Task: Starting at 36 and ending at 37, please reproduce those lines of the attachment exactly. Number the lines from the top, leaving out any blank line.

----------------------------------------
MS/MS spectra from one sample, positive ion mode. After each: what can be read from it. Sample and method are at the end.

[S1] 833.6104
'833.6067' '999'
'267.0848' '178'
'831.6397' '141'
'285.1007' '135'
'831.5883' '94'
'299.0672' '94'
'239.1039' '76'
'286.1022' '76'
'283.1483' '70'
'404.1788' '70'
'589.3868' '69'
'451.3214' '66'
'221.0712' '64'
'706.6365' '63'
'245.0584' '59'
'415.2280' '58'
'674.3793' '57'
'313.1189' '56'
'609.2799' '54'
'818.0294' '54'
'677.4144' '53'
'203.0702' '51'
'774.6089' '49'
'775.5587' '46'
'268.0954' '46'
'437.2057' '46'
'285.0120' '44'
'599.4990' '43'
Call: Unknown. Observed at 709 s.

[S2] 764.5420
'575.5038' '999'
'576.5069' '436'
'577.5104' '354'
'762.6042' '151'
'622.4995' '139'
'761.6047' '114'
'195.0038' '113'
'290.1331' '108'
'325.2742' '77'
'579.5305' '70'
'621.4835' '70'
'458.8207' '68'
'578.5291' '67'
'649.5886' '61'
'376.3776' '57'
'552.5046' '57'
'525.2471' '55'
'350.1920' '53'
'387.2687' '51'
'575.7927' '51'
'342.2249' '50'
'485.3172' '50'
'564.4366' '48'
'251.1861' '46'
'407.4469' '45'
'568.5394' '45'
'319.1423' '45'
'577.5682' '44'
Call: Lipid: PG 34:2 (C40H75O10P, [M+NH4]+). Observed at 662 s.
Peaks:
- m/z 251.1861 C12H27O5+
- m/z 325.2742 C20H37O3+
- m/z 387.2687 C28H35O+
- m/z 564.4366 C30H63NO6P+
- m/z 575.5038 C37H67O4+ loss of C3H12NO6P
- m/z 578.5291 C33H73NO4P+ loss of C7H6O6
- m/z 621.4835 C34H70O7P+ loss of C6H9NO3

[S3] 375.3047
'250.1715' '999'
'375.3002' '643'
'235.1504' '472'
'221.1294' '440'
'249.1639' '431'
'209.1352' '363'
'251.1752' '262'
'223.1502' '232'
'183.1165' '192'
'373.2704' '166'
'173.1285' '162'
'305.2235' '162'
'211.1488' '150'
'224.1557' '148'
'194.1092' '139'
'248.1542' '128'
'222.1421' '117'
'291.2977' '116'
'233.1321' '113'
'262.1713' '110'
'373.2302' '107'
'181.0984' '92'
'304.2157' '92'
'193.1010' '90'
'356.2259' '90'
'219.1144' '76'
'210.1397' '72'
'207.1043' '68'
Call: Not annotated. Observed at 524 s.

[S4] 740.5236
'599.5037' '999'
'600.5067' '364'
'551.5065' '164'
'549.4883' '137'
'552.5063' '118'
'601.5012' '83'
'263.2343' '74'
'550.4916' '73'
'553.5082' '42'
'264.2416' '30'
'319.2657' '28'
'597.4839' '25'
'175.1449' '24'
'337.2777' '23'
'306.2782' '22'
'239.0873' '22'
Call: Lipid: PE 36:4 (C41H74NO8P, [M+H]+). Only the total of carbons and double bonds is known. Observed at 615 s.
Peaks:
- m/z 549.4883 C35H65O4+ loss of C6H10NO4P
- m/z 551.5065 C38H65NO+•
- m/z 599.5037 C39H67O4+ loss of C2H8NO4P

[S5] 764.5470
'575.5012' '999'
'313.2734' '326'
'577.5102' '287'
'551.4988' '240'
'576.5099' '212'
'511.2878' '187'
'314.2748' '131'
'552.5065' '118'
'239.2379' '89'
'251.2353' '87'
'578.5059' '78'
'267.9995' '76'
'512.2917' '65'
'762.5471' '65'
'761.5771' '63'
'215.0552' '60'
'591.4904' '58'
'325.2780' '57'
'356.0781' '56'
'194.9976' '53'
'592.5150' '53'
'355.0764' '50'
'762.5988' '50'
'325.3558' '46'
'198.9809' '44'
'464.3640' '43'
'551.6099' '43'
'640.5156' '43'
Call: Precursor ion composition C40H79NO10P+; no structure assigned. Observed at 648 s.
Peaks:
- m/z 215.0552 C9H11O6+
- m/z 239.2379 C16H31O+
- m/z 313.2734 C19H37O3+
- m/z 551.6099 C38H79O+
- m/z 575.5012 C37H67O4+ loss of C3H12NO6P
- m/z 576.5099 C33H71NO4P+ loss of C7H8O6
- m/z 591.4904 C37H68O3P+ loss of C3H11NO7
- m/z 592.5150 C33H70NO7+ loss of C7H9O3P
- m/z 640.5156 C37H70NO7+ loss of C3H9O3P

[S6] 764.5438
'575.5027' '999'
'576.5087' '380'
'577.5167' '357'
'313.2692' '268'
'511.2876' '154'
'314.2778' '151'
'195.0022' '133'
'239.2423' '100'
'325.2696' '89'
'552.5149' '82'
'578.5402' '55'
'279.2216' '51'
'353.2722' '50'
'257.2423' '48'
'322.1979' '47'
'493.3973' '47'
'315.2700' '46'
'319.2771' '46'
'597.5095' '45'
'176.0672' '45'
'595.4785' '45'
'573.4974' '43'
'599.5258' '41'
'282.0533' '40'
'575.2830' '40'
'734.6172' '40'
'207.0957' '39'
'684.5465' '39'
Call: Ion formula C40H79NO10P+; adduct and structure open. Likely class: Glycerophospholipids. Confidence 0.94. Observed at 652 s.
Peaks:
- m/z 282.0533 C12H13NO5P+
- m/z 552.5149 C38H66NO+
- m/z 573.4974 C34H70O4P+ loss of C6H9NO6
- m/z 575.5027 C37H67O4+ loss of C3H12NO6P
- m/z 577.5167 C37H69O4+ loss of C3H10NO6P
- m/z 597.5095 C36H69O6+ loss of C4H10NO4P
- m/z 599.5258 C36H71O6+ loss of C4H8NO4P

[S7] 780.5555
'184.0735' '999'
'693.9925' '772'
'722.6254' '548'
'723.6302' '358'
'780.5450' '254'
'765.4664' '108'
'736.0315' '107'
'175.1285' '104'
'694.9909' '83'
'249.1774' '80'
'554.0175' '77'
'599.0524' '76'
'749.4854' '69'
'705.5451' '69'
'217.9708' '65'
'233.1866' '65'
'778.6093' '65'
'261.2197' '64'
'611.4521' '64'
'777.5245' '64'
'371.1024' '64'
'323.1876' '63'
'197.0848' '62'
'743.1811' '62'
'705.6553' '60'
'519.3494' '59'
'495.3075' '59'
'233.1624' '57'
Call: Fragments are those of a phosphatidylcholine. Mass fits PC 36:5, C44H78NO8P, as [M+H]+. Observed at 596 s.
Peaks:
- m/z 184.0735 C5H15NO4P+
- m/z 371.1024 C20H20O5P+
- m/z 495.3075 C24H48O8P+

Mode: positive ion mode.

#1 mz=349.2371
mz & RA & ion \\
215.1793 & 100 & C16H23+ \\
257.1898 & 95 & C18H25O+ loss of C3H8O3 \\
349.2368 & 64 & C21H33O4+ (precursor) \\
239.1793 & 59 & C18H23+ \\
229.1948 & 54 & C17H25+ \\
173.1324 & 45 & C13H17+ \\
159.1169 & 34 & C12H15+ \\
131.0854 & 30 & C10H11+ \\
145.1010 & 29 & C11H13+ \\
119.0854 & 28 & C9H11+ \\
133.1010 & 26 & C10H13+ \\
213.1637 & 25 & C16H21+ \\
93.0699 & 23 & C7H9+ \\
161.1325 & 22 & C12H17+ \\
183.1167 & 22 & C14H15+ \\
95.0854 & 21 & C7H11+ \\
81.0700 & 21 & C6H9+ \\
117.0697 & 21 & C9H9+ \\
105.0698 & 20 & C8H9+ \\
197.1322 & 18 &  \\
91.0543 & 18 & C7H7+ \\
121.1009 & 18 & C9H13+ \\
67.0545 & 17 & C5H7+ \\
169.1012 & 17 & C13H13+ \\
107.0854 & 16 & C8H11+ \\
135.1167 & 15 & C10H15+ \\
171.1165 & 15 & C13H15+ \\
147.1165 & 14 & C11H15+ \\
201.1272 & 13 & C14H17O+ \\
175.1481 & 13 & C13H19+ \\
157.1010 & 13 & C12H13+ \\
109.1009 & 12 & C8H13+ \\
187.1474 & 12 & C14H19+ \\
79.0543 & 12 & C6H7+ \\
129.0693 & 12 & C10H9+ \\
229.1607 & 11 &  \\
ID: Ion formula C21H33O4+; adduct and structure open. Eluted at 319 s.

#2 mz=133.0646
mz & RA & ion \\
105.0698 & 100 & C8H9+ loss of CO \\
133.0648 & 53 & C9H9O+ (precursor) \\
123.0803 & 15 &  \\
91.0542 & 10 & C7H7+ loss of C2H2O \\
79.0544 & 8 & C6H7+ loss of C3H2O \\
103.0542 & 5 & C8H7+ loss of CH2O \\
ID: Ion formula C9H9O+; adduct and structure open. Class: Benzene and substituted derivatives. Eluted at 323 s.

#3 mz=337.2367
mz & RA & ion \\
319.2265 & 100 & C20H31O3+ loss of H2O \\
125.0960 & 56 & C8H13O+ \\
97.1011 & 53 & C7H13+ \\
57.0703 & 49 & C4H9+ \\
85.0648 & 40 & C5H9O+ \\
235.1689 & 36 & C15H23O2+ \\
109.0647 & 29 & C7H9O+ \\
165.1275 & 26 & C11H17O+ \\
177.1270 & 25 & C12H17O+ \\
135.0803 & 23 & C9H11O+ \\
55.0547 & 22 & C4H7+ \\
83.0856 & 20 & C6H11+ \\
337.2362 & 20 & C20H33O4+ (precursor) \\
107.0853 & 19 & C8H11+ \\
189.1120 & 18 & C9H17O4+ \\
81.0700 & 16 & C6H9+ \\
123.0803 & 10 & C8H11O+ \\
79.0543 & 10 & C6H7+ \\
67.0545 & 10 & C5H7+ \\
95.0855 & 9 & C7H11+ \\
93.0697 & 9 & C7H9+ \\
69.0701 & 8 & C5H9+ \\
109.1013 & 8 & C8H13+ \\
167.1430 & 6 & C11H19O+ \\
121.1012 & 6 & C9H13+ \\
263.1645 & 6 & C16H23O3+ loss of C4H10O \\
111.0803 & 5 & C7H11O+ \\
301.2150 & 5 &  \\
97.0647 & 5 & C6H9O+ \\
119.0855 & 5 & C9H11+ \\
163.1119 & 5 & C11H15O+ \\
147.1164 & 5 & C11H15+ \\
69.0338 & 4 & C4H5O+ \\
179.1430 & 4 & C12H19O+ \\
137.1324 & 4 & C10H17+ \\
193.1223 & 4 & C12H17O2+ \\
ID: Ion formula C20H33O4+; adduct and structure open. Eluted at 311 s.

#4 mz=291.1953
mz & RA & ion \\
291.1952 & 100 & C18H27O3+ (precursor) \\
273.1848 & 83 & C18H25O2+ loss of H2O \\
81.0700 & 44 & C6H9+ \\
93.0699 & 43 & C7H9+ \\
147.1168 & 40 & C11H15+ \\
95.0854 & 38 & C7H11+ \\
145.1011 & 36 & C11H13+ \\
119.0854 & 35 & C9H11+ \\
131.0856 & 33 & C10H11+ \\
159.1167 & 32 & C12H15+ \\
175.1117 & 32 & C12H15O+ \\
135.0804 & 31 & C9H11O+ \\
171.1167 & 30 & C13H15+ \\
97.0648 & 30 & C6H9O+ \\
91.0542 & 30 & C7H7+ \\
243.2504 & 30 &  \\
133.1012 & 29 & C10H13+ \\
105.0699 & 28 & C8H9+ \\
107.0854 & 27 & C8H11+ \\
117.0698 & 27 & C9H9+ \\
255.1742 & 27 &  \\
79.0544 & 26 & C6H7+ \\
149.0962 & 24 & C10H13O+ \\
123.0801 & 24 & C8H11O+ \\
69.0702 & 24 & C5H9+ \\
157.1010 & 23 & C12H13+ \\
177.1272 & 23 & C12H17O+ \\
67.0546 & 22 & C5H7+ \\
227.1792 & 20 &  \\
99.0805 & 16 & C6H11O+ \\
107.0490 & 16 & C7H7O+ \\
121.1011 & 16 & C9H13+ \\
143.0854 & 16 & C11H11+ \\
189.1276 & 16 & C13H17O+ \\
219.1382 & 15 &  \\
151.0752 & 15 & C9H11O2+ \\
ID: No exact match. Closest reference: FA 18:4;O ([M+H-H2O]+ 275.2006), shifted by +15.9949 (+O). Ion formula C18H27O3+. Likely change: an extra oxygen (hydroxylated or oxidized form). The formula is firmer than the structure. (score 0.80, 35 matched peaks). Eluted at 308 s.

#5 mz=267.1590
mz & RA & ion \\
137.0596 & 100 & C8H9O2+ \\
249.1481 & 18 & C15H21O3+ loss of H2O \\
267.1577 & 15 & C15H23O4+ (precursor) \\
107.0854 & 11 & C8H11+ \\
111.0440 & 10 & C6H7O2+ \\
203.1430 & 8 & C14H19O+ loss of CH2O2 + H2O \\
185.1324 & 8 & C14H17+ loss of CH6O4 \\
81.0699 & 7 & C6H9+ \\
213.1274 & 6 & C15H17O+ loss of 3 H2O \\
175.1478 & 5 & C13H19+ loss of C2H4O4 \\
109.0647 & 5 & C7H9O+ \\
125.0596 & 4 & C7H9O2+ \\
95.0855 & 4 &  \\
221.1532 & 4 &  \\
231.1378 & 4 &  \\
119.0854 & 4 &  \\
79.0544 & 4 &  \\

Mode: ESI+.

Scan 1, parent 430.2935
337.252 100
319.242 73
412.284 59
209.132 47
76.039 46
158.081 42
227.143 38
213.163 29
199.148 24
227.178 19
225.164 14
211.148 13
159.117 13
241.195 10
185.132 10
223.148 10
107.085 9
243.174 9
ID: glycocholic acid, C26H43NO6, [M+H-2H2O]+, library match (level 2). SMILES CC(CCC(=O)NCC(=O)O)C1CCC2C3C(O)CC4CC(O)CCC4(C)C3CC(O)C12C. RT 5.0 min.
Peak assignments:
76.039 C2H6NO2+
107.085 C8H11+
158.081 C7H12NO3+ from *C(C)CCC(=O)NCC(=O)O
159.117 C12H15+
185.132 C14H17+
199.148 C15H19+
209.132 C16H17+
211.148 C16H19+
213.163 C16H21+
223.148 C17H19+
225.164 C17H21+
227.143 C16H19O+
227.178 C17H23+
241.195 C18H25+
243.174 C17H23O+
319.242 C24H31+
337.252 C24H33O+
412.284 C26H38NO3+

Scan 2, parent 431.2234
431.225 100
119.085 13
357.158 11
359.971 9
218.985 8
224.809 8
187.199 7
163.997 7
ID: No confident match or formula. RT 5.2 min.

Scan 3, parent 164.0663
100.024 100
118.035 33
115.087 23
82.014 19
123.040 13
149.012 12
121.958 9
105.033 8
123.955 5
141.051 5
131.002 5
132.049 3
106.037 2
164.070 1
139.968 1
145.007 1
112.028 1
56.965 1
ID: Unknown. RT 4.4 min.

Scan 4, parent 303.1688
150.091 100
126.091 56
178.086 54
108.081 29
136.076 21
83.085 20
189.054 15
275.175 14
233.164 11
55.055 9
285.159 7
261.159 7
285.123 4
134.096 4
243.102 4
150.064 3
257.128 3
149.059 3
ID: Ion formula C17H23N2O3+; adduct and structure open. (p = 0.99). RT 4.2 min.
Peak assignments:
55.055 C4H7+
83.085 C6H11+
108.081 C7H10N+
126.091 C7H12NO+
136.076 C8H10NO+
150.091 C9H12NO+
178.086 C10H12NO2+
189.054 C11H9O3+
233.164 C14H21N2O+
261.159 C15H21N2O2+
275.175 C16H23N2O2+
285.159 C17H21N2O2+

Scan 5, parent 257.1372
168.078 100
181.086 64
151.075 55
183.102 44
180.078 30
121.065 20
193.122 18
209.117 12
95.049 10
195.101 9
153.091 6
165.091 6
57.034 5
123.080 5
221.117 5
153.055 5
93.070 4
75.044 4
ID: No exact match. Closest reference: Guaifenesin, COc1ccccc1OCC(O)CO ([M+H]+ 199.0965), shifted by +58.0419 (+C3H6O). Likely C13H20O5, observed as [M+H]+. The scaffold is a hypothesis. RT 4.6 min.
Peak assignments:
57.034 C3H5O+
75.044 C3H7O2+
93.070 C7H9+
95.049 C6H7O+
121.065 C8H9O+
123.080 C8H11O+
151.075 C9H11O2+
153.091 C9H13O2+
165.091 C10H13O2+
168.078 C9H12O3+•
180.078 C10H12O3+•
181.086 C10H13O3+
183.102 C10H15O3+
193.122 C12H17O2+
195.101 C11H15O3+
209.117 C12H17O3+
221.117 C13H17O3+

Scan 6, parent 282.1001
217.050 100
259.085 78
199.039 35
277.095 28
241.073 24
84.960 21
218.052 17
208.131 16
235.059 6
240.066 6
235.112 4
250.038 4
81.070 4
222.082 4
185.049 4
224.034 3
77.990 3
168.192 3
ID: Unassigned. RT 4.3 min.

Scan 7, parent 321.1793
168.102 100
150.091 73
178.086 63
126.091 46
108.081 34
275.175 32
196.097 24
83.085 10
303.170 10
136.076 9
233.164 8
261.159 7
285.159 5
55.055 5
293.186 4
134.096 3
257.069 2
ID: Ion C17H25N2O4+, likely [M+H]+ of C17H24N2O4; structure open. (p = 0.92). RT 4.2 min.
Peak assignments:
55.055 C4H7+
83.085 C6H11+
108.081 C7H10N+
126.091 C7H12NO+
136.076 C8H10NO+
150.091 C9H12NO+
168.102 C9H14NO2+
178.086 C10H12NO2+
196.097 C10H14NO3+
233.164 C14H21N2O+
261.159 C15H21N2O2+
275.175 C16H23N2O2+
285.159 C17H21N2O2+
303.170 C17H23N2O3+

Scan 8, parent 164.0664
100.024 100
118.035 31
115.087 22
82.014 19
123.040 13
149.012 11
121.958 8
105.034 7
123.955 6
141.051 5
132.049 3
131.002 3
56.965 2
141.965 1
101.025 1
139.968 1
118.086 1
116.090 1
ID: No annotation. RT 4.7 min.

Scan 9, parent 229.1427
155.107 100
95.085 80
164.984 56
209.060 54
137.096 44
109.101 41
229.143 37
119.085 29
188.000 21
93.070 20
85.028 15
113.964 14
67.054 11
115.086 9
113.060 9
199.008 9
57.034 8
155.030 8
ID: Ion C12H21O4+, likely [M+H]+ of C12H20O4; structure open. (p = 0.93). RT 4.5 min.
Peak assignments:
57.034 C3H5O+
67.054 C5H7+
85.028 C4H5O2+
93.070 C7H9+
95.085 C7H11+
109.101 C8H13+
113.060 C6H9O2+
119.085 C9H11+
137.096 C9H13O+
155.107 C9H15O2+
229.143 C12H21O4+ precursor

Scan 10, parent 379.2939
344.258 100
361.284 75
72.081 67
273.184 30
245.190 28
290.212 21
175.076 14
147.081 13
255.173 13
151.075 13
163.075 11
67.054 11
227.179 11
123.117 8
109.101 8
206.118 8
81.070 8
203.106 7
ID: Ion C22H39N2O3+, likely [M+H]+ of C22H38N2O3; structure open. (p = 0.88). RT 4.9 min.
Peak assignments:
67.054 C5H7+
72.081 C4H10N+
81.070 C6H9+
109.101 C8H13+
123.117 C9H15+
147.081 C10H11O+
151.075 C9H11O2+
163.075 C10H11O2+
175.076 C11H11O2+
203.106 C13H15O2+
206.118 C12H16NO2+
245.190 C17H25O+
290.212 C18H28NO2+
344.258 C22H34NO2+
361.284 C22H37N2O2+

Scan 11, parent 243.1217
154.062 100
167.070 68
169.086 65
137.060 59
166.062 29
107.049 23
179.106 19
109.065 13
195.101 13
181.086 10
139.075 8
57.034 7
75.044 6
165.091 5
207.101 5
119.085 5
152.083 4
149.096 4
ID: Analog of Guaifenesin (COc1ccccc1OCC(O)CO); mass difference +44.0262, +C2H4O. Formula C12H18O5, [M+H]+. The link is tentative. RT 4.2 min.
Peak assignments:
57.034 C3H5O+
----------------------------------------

'762.6042' '151'
'622.4995' '139'